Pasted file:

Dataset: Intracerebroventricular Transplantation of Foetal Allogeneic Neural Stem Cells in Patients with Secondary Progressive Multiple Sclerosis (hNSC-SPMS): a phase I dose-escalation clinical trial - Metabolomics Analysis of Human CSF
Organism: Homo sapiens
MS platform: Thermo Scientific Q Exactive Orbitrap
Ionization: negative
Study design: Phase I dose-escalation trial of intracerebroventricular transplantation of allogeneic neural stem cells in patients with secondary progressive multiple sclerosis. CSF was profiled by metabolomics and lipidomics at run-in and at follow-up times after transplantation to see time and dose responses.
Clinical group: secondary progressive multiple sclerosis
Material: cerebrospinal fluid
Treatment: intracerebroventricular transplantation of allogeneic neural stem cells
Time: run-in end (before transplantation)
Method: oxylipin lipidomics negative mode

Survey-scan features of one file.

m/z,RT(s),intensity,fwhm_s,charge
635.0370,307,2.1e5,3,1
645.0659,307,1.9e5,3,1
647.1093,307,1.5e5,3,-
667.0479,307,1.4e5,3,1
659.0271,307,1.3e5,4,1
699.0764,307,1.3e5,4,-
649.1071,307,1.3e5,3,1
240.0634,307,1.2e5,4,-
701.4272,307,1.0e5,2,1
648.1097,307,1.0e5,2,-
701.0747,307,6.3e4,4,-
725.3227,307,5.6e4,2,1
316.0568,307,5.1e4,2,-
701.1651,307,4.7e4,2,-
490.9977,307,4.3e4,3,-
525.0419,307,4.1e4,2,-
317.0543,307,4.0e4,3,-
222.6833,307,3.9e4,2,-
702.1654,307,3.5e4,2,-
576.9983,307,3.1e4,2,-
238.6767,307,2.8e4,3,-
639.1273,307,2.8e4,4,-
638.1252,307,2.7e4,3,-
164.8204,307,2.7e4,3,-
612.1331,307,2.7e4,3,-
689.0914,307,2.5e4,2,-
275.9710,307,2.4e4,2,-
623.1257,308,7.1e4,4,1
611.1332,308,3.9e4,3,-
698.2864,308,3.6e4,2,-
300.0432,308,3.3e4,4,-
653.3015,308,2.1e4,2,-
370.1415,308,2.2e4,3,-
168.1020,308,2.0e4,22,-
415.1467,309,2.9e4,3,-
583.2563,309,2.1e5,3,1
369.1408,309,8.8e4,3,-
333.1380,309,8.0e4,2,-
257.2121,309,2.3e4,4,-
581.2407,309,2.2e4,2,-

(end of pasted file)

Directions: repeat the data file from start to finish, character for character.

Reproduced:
Dataset: Intracerebroventricular Transplantation of Foetal Allogeneic Neural Stem Cells in Patients with Secondary Progressive Multiple Sclerosis (hNSC-SPMS): a phase I dose-escalation clinical trial - Metabolomics Analysis of Human CSF
Organism: Homo sapiens
MS platform: Thermo Scientific Q Exactive Orbitrap
Ionization: negative
Study design: Phase I dose-escalation trial of intracerebroventricular transplantation of allogeneic neural stem cells in patients with secondary progressive multiple sclerosis. CSF was profiled by metabolomics and lipidomics at run-in and at follow-up times after transplantation to see time and dose responses.
Clinical group: secondary progressive multiple sclerosis
Material: cerebrospinal fluid
Treatment: intracerebroventricular transplantation of allogeneic neural stem cells
Time: run-in end (before transplantation)
Method: oxylipin lipidomics negative mode

Survey-scan features of one file.

m/z,RT(s),intensity,fwhm_s,charge
635.0370,307,2.1e5,3,1
645.0659,307,1.9e5,3,1
647.1093,307,1.5e5,3,-
667.0479,307,1.4e5,3,1
659.0271,307,1.3e5,4,1
699.0764,307,1.3e5,4,-
649.1071,307,1.3e5,3,1
240.0634,307,1.2e5,4,-
701.4272,307,1.0e5,2,1
648.1097,307,1.0e5,2,-
701.0747,307,6.3e4,4,-
725.3227,307,5.6e4,2,1
316.0568,307,5.1e4,2,-
701.1651,307,4.7e4,2,-
490.9977,307,4.3e4,3,-
525.0419,307,4.1e4,2,-
317.0543,307,4.0e4,3,-
222.6833,307,3.9e4,2,-
702.1654,307,3.5e4,2,-
576.9983,307,3.1e4,2,-
238.6767,307,2.8e4,3,-
639.1273,307,2.8e4,4,-
638.1252,307,2.7e4,3,-
164.8204,307,2.7e4,3,-
612.1331,307,2.7e4,3,-
689.0914,307,2.5e4,2,-
275.9710,307,2.4e4,2,-
623.1257,308,7.1e4,4,1
611.1332,308,3.9e4,3,-
698.2864,308,3.6e4,2,-
300.0432,308,3.3e4,4,-
653.3015,308,2.1e4,2,-
370.1415,308,2.2e4,3,-
168.1020,308,2.0e4,22,-
415.1467,309,2.9e4,3,-
583.2563,309,2.1e5,3,1
369.1408,309,8.8e4,3,-
333.1380,309,8.0e4,2,-
257.2121,309,2.3e4,4,-
581.2407,309,2.2e4,2,-